Select Bank Account – At the top of the check screen, you will need to select one of the ten Bank Accounts for the check you are entering. Upon entering a new check or deposit, the default bank account will always be your ‘Primary’ Bank Account. If you maintain separate accounts for your Owner, it is very important that you choose the correct account at the onset.

To enter a New Check, press the ‘New’ button and enter the following information:

Pay to the Order Of – Make your selection directly from the ‘Payee List’ on the right side of the screen (Vendor List, Owner List or Tenant List). By selecting the name from the list (and not typing in the name) it will allow for consistency when looking for a payee name or when creating your 1099 MISC forms at the end of the year.

If the same name is spelled two different ways, the program will consider that as two different Vendors, for example. In addition, selecting from the list will automatically include the address for the check. If the check that you are creating is for a new Vendor that you have not yet setup, you can click into ‘Vendors’ under the ‘Payee List Box’ and click ‘Add Vendor’.

Date – Your current date is displayed, however, you can change this date by clicking onto the ‘Date’ field and enter the date that you want printed on the check.

Amount – The amount of your check will be automatically calculated from the total of the ‘splits’ that you will enter in the transaction grid at the bottom of the check. Note: You do have the option to create a check that is not to be posted to any ledger. In this case, you would select the ‘Post to Ledger’ Status as ‘None’ and then would be required to enter an amount in the field.

Invoice – User entered Invoice number.

Remark – User entered remark. This remark is for the entire check. Each split for this check has a remark that will be posted to the transaction ledger.

Post To Ledger – When posting transactions into the Tenant File, you must indicate the type of ledger that the transactions are to be posted. Any transaction that applies to a specific rental unit (such as fixing the sink in unit A of a duplex) needs to be posted to the Unit Ledger (including single family homes). Any transaction that applies to the entire ‘property’ (such as Lawn Care or maintaining the pool at an apartment building) should be posted to the ‘Property Ledger’. Lastly, any transaction between you (the Manager) and the owner of the property should be posted to the Owner Ledger.

Postings to be charged to the Tenant will go to either the Tenant Ledger (if it only affects the Tenant, such as ‘Repairs & Maintenance’ that the Tenant is responsible for) or to ‘Both (Tenant and Unit Ledgers)’ if it affects ‘Both’ the Tenant AND the Owner. Whichever type of Ledger that you select in the ‘Post to Ledger’ selection will determine which expense accounts will be accessible in the drop-down under the ‘Accounts’ column.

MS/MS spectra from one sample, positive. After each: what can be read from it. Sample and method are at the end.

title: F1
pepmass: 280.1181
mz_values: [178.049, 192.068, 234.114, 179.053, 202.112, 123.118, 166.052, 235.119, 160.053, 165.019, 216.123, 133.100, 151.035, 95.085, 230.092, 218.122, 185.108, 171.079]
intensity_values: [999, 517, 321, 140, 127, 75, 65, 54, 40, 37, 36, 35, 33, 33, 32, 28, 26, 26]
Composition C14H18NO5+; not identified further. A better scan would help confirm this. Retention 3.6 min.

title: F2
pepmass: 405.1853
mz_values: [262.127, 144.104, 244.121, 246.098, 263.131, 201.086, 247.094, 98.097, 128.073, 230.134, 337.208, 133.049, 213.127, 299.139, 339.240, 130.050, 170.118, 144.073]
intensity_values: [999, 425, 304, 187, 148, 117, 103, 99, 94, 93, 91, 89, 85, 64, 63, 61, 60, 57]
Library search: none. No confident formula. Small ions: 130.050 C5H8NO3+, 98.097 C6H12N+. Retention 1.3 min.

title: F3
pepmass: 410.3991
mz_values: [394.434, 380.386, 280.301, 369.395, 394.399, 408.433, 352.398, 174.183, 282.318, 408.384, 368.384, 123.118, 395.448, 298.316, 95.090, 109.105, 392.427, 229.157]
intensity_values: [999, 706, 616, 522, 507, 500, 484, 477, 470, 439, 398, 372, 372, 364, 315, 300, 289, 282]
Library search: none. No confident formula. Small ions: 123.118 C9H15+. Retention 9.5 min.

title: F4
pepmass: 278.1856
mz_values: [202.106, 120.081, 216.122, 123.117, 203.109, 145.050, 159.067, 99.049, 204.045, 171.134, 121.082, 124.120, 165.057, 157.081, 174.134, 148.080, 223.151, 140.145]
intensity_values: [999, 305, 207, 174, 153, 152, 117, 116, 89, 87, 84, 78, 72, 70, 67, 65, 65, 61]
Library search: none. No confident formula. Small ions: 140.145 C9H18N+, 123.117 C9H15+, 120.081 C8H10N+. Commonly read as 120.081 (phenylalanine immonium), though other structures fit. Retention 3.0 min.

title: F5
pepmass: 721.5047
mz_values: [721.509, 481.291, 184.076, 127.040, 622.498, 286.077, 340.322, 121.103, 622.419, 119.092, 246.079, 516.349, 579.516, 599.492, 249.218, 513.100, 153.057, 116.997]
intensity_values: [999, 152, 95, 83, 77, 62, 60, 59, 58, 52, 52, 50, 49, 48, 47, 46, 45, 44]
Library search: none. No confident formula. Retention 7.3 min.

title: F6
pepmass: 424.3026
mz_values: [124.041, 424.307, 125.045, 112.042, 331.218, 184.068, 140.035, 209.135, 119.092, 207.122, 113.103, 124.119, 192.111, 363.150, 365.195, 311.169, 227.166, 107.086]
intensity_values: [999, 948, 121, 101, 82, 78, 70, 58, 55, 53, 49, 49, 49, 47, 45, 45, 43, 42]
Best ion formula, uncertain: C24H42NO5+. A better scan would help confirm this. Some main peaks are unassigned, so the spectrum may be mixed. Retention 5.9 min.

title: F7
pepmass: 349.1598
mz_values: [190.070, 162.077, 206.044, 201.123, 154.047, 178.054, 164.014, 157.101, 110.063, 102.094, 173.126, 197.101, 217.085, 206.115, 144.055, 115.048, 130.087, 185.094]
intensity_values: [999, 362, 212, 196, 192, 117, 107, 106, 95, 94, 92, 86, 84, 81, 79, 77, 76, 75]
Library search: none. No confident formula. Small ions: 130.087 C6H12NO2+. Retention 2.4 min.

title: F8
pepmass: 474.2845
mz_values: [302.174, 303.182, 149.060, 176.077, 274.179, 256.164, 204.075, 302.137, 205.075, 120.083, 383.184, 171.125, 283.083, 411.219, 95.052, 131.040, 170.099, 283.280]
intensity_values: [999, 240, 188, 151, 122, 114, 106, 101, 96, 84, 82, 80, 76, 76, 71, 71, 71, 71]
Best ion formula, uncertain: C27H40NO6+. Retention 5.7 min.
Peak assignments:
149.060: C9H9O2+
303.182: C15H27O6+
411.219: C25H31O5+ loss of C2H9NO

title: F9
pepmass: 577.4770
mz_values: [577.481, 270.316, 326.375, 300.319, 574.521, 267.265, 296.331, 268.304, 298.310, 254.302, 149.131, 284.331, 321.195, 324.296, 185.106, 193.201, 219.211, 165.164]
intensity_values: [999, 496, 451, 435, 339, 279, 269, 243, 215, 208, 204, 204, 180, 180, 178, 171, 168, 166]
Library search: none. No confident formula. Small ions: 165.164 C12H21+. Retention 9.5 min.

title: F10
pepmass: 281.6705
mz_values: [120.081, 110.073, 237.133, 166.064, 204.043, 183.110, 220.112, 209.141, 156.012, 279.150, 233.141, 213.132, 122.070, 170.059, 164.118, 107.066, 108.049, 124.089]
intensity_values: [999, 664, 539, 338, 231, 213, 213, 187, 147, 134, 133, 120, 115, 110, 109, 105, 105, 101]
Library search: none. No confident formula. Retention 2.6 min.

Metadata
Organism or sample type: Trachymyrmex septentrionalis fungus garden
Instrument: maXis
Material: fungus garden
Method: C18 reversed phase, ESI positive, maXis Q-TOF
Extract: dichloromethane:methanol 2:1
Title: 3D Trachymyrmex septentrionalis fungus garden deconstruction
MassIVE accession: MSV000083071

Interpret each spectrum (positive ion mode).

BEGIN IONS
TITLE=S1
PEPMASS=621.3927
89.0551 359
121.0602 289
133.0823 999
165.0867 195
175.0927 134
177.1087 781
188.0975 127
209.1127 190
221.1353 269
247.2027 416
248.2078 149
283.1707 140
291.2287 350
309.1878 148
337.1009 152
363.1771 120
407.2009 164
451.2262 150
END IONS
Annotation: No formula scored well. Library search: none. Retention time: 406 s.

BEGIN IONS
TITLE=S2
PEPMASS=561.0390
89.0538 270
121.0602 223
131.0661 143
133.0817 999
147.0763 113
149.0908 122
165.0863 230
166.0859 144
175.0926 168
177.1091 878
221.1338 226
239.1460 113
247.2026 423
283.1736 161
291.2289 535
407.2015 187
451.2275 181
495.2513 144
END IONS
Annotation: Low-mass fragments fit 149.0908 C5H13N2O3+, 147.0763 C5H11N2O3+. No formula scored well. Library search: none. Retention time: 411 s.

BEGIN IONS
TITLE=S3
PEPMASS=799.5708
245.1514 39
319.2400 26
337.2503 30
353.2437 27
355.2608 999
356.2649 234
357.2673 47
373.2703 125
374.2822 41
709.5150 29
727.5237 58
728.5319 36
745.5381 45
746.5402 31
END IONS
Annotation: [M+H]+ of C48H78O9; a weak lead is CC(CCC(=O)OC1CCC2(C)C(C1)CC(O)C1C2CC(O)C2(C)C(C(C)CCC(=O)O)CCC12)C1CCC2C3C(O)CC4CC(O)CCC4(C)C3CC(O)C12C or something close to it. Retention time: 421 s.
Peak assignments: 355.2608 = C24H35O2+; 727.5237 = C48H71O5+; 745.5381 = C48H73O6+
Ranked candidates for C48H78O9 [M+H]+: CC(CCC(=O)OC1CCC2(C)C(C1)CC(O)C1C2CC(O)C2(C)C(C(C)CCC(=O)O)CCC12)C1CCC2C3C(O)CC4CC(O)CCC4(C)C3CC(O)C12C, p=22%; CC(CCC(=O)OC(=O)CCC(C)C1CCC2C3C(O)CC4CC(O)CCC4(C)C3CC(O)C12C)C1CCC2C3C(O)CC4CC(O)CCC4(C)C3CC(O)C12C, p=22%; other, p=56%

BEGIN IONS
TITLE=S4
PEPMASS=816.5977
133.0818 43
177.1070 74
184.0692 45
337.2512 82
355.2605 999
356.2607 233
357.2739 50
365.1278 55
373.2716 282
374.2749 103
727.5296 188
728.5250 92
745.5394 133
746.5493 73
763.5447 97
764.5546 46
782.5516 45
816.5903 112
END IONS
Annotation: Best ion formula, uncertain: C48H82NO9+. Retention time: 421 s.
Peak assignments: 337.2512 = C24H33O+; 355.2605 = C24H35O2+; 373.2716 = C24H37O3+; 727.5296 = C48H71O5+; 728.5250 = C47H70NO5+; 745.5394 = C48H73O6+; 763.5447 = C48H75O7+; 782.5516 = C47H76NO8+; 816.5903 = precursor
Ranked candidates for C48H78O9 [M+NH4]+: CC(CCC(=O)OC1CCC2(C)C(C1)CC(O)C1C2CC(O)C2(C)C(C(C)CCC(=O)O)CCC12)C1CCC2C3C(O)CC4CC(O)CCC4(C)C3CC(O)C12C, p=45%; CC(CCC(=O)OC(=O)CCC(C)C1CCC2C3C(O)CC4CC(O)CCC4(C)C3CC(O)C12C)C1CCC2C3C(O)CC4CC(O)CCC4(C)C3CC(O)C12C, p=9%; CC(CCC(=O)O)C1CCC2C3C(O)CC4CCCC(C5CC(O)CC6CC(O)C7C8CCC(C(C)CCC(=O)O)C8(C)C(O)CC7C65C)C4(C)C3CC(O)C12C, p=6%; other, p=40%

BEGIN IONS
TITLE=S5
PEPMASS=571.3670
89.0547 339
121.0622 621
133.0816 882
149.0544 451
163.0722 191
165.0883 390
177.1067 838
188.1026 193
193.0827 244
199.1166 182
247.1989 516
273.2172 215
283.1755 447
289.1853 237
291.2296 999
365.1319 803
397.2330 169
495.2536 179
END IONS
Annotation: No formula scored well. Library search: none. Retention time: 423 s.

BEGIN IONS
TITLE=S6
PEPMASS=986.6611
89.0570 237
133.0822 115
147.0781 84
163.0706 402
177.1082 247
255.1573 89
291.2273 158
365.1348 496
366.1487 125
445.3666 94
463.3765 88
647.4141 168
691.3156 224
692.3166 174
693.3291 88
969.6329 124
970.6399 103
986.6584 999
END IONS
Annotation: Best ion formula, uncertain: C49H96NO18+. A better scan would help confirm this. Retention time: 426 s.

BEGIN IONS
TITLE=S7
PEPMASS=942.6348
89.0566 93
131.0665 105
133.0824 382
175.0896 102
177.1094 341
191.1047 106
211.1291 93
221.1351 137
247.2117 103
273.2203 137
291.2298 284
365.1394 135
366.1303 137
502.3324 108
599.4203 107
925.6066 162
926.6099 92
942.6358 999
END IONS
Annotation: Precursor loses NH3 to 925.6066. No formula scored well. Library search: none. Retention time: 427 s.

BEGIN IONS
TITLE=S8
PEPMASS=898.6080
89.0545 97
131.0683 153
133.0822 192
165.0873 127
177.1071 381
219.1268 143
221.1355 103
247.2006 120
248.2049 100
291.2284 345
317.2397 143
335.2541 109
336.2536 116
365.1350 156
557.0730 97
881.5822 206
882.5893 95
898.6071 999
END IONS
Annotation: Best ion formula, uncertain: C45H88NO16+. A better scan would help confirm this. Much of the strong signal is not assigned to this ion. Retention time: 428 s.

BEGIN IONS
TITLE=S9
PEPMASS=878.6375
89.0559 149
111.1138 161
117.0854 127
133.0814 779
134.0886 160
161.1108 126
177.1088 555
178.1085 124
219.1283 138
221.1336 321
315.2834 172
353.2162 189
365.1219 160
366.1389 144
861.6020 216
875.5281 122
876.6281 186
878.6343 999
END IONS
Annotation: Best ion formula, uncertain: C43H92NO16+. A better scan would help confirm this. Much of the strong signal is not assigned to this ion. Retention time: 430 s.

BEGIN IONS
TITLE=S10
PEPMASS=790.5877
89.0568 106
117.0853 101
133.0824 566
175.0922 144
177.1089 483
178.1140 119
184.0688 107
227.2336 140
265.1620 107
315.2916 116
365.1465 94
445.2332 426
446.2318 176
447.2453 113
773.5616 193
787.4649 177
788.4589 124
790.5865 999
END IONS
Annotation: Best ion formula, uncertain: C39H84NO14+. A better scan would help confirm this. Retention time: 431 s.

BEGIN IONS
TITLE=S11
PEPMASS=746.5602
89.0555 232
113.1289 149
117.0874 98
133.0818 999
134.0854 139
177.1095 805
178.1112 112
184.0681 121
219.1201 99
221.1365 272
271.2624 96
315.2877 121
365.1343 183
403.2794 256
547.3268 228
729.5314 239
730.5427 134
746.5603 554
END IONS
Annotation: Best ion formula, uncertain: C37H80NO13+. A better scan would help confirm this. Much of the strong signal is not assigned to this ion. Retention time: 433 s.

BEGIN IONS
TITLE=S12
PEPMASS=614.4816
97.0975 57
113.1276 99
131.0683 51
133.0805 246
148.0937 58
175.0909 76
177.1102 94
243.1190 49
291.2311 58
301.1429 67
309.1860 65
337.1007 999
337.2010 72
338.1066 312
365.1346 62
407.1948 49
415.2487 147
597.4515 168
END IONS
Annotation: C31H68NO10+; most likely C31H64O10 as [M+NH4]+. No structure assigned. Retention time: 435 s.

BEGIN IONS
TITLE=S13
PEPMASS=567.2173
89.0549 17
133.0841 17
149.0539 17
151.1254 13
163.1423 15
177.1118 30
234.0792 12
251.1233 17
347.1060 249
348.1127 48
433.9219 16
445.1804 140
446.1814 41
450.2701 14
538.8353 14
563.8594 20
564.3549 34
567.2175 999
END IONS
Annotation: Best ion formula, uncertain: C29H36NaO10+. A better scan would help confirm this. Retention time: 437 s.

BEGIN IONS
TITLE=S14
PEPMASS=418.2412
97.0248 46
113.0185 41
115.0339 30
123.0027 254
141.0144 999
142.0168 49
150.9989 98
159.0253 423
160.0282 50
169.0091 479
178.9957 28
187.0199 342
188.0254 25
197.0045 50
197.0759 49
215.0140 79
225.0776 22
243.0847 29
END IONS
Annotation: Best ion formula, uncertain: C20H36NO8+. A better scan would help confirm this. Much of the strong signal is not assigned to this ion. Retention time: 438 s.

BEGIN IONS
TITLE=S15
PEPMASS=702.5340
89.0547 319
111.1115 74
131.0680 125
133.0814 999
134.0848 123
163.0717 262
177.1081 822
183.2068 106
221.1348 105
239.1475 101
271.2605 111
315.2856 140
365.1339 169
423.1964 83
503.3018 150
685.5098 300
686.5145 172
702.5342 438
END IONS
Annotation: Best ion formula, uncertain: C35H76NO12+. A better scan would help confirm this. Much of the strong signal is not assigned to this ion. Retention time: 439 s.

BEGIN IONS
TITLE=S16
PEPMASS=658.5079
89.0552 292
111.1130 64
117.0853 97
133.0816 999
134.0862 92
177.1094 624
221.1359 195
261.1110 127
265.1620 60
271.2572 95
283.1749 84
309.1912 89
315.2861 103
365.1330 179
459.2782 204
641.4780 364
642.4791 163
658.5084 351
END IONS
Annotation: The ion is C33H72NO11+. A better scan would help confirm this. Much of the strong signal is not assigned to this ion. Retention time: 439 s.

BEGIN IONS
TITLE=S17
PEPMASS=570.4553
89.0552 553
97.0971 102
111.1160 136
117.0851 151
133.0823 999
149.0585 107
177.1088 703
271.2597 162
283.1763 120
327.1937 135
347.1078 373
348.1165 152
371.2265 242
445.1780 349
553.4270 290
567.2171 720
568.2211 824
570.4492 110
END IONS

Lastly, if you need to create a check that is not to be posted in any Ledger within the Tenant File program, there is a selection called post to ‘None’. If you are going to utilize the Check/Deposit section of the program and intend to Reconcile your Bank Account(s) with the program, you should always create a check for the posting rather than posting directly into the Ledger.

Entering the Split Transactions for the Check:  On the bottom half of the screen, you will enter the transactions for each check. Every check will have at least one row, unless you have selected the ‘Post To’ status of ‘None’ and will not post the check to any ledger.

Complete each column of the row and move to the next line to add more splits for this check. After making a change or adding a row, you must click on another row (above or below) to save the current row.

You are able to post transactions to different types of ledger (such as a Property Ledger and a Unit Ledger) within the same check by changing the ‘Post to Ledger’ Status. Simply save the current row and then click on the ‘Post To Ledger’ option box to change the Ledger type. You can create multiple postings to multiple ledgers from a single check. Once you have completed the check, click on the ‘Save’ button prior to exiting.

How to print a check….

Print Checks in Tenant File

The transactions associated with Entered checks are not posted to the ledgers until you actually print the checks. To print one or more of your Entered checks, click into the CHECKS/DEPOSITS button and click on the selection at the bottom of the screen called ‘Print Checks.